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Over its nearly two-hour runtime, Promising Young Woman often changes direction at a whim. It’s a revenge fantasy thriller, fueled by the kind of pain and grief that runs skin deep. It’s a breakdown of and a biting commentary on toxic masculinity, rape culture, and a patriarchal society that allows men accused of sexual assault to be given the benefit of the doubt while accusers are vilified. It’s a complex examination of trauma and grief and how even the most intricate levels of revenge don’t always provide closure. It dabbles in elements of suspense and tension, horror, comedy, and even romance—sometimes with multiple genres blending together. Its fantastic soundtrack gives us new context to songs we might have judged too quickly and harshly.
RELEASE DATE: 4/17/2020
DIRECTOR: Emerald Fennell
A young woman who spends her nights catching ‘nice guys’ in the act of attempting to take advantage of her while assuming she’s drunk, seeks revenge against everyone who played a role in what happened to her best friend years seven years earlier.
In the hands of a lesser cast or a different screenwriter and director, Promising Young Woman could have been something of an incoherent mess. But the twisted script from writer-director Emerald Fennell (who wrote Killing Eve’s second season) juggles those themes and tones with ease as it relays a nuanced and thrilling story even as the stakes are ramped up.
Carey Mulligan is absolutely electrifying from the very first moment of Promising Young Woman. Cassie Thomas (Mulligan) looks like she’s black-out drunk at a club, struggling to sit up as three men look over and judge her life choices. One of those men (who’s portrayed by Adam Brody) heads over to ask if she’s OK and makes quick work as he takes her home, offers her gross liquor, and gets her into bed. It’s then that Cassie reveals her cards: she’s been sober the entire time. As she later tells a self-proclaimed “nice guy” who tried to have sex with her until she revealed the gambit, it’s a scheme she’s pulled off countless times; just from a single page of a notebook where Cassie tracks her marks, you can see the indents from past pages tallying just how many men tried to take advantage of her when they thought she was drunk. (Nice guys, Cassie notes, are often the worst kinds of offenders.)
Because that’s the scariest thing about Promising Young Woman. It’s not the fear of just how far Cassie might go in her never-ending drive for revenge and closure—the film will make you start questioning your enjoyment of the many people Cassie turns her wrath against, especially as her tactics become even more drastic. It’s in the familiarity of it all.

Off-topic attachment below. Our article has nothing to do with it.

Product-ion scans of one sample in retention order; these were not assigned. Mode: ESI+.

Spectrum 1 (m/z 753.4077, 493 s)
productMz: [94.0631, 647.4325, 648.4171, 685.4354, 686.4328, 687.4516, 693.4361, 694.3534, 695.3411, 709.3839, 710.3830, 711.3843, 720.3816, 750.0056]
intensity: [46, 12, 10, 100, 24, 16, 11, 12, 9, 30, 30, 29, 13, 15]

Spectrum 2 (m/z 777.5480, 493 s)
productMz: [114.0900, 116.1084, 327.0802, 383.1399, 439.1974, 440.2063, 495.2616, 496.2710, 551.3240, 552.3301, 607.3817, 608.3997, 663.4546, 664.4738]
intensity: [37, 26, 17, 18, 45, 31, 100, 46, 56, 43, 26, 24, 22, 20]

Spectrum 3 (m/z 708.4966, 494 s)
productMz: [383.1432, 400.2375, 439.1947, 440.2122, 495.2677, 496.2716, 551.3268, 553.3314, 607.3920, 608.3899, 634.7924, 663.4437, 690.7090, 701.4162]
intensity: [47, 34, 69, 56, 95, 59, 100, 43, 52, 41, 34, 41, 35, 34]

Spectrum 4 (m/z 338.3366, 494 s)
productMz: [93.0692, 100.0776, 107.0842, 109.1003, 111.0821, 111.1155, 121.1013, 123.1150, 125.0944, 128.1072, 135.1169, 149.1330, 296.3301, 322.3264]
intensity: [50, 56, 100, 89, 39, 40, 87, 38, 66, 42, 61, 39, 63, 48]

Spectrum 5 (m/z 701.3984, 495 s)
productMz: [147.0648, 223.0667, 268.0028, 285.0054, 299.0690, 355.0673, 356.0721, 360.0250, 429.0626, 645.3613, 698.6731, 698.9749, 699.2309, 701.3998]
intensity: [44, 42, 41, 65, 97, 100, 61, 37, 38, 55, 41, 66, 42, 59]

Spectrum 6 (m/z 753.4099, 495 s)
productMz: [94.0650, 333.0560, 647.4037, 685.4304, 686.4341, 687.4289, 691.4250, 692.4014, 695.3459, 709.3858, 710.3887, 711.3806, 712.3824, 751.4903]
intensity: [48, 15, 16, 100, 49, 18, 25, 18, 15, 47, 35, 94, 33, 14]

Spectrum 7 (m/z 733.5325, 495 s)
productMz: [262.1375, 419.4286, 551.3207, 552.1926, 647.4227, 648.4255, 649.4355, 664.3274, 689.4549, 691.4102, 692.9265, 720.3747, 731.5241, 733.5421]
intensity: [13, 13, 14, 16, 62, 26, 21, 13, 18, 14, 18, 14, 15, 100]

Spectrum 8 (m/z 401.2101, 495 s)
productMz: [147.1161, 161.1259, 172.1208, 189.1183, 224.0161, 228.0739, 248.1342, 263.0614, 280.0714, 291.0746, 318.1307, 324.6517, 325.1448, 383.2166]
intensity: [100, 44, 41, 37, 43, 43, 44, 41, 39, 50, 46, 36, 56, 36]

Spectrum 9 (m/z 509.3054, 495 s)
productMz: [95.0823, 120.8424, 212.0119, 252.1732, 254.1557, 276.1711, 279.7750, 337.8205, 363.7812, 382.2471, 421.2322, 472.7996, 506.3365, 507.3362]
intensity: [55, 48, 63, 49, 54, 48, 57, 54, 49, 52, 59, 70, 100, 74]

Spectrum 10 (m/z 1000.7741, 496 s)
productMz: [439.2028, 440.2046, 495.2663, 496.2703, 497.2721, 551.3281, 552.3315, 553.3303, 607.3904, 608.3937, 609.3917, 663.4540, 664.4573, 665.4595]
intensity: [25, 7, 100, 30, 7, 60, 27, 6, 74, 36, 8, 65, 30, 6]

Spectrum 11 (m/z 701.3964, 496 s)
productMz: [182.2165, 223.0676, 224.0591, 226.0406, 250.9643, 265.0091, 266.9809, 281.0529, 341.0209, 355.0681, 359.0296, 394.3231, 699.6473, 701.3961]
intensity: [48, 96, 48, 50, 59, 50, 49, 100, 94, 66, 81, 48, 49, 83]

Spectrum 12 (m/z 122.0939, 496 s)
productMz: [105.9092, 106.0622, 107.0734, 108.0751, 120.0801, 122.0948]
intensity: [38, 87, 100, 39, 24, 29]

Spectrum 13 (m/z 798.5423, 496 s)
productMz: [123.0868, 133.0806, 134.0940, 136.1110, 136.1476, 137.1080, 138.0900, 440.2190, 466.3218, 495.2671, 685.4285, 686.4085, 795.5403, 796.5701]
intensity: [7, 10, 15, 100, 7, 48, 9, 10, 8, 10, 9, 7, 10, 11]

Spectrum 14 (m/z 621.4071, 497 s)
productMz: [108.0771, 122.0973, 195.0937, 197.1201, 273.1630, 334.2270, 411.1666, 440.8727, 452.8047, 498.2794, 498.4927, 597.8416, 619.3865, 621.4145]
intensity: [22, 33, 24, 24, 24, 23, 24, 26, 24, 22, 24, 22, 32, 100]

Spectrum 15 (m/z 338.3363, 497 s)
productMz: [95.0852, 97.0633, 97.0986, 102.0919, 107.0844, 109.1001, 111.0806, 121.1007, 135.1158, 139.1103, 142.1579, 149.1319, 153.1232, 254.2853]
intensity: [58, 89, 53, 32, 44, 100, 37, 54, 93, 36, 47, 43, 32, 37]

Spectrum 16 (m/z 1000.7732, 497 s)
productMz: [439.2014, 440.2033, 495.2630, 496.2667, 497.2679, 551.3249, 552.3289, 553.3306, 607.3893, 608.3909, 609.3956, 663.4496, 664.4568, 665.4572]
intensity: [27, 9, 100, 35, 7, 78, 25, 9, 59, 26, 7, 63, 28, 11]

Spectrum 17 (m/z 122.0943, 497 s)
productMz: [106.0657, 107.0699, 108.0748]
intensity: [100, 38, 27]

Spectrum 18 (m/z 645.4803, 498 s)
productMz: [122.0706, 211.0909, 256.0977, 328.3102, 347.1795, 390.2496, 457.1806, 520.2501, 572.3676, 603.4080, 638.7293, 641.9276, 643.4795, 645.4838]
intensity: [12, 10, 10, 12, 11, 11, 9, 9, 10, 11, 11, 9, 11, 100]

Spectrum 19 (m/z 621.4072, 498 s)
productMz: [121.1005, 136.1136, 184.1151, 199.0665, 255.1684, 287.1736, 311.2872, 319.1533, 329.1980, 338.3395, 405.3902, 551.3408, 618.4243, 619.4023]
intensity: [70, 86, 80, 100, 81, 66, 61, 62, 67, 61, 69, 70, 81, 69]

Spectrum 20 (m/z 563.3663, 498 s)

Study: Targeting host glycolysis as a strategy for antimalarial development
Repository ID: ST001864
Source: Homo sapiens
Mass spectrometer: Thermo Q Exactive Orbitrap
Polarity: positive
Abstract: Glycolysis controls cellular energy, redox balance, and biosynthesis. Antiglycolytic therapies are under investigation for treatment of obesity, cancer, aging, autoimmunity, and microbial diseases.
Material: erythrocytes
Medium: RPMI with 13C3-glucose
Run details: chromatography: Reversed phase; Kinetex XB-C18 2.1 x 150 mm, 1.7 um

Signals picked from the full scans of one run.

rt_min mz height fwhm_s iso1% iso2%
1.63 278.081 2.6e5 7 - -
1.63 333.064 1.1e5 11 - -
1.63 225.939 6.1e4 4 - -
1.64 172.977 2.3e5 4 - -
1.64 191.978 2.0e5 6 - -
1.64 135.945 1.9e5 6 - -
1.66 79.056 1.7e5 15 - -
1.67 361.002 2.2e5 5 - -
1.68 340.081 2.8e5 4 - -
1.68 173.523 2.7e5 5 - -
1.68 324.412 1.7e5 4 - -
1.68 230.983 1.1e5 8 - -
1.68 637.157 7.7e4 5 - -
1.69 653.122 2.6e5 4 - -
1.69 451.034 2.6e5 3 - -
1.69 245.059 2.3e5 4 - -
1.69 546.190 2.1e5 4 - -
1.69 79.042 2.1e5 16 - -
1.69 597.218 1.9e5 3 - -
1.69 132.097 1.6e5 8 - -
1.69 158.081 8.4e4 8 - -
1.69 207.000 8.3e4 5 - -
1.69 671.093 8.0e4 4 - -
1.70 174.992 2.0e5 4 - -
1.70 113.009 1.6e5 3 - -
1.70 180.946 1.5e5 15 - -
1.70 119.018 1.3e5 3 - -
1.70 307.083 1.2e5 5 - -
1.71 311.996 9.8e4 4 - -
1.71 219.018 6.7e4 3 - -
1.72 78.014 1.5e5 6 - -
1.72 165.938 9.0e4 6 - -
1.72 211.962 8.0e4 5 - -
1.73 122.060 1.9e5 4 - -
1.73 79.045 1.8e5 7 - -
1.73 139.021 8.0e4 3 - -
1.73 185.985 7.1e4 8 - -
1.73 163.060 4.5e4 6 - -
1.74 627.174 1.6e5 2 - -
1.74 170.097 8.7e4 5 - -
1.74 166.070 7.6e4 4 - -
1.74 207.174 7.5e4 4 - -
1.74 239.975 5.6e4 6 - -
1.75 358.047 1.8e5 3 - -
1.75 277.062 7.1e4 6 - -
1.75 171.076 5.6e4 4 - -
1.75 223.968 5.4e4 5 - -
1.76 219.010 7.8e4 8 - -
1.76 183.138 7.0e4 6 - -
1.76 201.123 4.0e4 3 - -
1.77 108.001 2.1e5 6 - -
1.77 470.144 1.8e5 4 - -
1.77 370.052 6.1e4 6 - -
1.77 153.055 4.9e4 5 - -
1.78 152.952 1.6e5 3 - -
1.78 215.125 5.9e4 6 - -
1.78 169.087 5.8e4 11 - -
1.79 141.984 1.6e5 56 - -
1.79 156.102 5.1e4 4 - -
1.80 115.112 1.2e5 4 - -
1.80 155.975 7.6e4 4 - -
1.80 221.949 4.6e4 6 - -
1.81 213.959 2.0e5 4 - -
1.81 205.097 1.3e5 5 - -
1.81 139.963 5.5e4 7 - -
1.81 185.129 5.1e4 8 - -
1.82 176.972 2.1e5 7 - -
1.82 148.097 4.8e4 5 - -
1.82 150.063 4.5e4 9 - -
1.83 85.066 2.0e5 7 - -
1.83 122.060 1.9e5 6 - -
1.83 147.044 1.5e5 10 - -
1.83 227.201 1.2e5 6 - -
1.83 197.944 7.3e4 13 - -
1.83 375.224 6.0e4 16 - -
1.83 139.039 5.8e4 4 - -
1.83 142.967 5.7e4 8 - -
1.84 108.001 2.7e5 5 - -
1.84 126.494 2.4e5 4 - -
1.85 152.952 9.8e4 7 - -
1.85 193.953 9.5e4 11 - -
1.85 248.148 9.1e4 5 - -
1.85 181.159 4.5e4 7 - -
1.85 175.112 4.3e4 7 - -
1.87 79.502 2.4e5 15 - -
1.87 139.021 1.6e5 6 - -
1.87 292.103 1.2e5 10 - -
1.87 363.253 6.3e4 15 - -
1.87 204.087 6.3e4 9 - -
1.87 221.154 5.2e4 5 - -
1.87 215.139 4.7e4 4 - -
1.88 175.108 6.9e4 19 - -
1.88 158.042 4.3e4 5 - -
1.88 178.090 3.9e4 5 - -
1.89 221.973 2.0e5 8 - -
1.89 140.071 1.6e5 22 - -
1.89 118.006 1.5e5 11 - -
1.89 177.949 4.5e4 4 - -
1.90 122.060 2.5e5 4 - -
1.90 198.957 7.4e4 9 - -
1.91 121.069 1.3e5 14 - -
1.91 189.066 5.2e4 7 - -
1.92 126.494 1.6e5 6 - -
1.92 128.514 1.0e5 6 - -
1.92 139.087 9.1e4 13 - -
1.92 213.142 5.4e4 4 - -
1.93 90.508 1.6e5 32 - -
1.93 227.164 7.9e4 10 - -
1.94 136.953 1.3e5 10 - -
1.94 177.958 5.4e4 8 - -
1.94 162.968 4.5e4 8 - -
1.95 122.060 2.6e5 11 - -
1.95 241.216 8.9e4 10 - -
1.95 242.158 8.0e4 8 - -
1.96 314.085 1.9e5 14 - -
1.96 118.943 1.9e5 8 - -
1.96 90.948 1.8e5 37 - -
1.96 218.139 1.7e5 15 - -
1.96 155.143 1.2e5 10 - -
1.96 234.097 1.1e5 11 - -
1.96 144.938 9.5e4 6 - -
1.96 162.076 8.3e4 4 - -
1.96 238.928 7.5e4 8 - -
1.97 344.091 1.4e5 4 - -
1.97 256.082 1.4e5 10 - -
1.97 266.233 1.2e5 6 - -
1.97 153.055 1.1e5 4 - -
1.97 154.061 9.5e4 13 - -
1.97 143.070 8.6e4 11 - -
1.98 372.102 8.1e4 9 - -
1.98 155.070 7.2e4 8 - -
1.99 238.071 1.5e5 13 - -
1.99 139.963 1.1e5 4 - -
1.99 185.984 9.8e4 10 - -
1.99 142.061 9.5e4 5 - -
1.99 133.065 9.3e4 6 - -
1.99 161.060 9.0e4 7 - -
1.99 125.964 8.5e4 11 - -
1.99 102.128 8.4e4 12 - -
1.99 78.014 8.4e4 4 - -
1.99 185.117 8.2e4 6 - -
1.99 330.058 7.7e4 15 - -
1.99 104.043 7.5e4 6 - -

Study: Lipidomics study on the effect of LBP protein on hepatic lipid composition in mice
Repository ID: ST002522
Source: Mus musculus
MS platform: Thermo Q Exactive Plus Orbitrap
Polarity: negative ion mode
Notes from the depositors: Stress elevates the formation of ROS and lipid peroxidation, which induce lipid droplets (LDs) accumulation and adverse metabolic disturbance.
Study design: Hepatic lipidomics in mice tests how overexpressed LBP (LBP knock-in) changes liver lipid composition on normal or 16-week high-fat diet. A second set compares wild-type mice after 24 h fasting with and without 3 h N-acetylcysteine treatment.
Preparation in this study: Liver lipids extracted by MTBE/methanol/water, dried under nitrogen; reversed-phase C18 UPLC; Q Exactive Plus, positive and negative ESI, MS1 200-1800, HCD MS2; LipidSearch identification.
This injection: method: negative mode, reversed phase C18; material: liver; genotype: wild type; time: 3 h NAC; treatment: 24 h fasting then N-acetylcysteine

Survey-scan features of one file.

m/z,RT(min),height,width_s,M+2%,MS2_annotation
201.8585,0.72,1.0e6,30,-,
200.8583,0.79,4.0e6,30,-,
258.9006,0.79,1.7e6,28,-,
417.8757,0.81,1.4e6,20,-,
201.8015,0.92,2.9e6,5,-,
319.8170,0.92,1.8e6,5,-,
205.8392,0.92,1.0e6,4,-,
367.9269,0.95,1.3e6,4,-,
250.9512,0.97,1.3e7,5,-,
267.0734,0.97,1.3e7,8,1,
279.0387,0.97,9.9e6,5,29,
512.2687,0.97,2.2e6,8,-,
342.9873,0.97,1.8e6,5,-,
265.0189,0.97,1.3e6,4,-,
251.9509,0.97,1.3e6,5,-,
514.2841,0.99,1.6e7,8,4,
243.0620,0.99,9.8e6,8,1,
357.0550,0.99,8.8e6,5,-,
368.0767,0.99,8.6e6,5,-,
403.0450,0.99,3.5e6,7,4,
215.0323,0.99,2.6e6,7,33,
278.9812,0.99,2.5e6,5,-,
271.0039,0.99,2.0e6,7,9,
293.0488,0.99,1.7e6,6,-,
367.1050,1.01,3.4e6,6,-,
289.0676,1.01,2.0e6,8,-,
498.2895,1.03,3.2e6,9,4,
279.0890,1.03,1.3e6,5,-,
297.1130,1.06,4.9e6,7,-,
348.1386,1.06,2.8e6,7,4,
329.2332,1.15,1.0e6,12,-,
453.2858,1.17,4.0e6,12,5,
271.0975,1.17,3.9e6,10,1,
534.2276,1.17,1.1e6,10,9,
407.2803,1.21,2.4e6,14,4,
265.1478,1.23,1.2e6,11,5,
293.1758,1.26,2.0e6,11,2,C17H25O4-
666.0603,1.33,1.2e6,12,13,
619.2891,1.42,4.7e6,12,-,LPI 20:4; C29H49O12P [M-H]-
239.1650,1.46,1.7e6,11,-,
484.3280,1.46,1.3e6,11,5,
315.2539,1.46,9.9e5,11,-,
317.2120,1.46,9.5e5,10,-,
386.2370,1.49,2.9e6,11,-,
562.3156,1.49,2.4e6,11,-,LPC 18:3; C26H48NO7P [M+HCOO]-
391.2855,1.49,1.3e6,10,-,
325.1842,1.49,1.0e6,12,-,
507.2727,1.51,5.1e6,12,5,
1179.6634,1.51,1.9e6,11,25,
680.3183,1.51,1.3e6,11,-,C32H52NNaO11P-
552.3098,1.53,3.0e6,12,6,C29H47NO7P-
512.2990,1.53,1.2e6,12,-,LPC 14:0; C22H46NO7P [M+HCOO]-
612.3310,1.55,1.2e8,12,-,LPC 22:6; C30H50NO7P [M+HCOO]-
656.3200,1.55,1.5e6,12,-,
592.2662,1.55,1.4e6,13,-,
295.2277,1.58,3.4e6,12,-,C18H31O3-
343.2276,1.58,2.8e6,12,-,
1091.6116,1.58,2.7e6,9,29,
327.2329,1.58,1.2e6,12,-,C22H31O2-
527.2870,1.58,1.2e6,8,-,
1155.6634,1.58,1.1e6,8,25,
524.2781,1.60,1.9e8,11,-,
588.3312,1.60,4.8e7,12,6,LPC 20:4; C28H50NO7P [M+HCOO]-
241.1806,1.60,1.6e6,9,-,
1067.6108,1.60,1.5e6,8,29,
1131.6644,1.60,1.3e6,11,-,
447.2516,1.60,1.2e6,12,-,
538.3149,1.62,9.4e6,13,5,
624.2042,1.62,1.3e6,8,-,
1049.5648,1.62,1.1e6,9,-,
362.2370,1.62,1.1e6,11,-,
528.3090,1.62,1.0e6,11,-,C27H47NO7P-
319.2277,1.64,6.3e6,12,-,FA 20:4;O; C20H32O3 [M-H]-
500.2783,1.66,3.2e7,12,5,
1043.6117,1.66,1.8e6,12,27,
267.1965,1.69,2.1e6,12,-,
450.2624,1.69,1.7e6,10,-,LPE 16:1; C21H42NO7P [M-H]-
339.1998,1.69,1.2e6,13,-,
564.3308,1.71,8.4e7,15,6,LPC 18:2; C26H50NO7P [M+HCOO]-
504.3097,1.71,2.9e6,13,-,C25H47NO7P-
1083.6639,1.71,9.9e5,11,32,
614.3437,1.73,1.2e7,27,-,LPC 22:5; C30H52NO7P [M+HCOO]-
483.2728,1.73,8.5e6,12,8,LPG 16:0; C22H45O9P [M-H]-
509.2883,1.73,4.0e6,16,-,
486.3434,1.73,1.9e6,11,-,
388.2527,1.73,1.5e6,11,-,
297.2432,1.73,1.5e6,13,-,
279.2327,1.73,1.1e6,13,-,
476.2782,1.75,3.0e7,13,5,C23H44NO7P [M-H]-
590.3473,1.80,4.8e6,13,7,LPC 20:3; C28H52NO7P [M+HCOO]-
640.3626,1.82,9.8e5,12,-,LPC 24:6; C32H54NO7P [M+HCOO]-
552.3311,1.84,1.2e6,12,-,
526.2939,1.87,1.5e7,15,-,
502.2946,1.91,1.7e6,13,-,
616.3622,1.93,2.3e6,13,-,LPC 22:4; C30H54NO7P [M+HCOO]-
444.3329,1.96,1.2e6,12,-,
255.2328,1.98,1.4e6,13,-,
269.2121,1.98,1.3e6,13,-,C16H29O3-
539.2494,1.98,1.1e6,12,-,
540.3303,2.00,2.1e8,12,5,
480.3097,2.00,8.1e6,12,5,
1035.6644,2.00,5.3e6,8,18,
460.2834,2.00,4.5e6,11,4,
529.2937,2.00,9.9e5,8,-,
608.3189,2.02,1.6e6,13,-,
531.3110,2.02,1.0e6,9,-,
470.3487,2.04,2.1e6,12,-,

Cassie’s acts of vigilantism play out a scenario that so many women have ended up in, one that’s used to shame so many women who might have experienced. Early on, Mulligan is the living embodiment of that quiet rage as she stares down a group of construction workers catcalling her; their microaggressions quickly go from “compliments” to slut-shaming to claims that Cassie isn’t that pretty and is clearly a psychotic bitch for reacting in a way they didn’t want her to. The insistence of always giving men the benefit of the doubt or blaming a woman for her own assault, even by those who would react otherwise in other circumstances, and just how far people will go to protect themselves. While Cassie’s wardrobe pops out in the daylight with fun colors, she mostly dons black and/or white clothing when she tries to catch would-be predators in the act, a nod toward her strict moral code; her multi-colored nails retain the only hint of her other self while in vigilante mode.
Cassie’s parents (Clancy Brown and Jennifer Coolidge) openly voice concern that she’s doing nothing with her life since dropping out from medical school, even using her 30th birthday to give her a not-so-subtle hint to move out of their house. Her boss Gail (Laverne Cox) doesn’t understand why she wouldn’t jump at the opportunity to get a better job at Gail’s recommendation. Her former medical school classmate Ryan (Bo Burnham) highlights the potential of finally living her own life (and it’s a tempting one at that as Mulligan and Burnham’s chemistry sizzles on-screen), but Ryan’s reemergence in her life also gives her the open window to finally enact the revenge she’s really been seeking for the past several years.
Promising Young Woman doesn’t go the easy route of a simple kind of revenge fantasy that we’re so used to seeing; it doesn’t shy away from the fact that Cassie’s coping methods aren’t exactly healthy. It questions the audience at every turn, pushing the limits of our own sympathy and preconceived biases, including the casting of several actors known for playing inherently “good” characters. It also takes enticing and bold turns along the way, providing a story that feels fresh. And while the kind of closure Cassie seeks might not ever be truly obtainable, we can at least revel in it.
Michelle Jaworski is a staff writer and the resident Game of Thrones expert at the Daily Dot. She covers entertainment, geek culture, and pop culture and has brought her knowledge to conventions like Con of Thrones. She is based in New Jersey.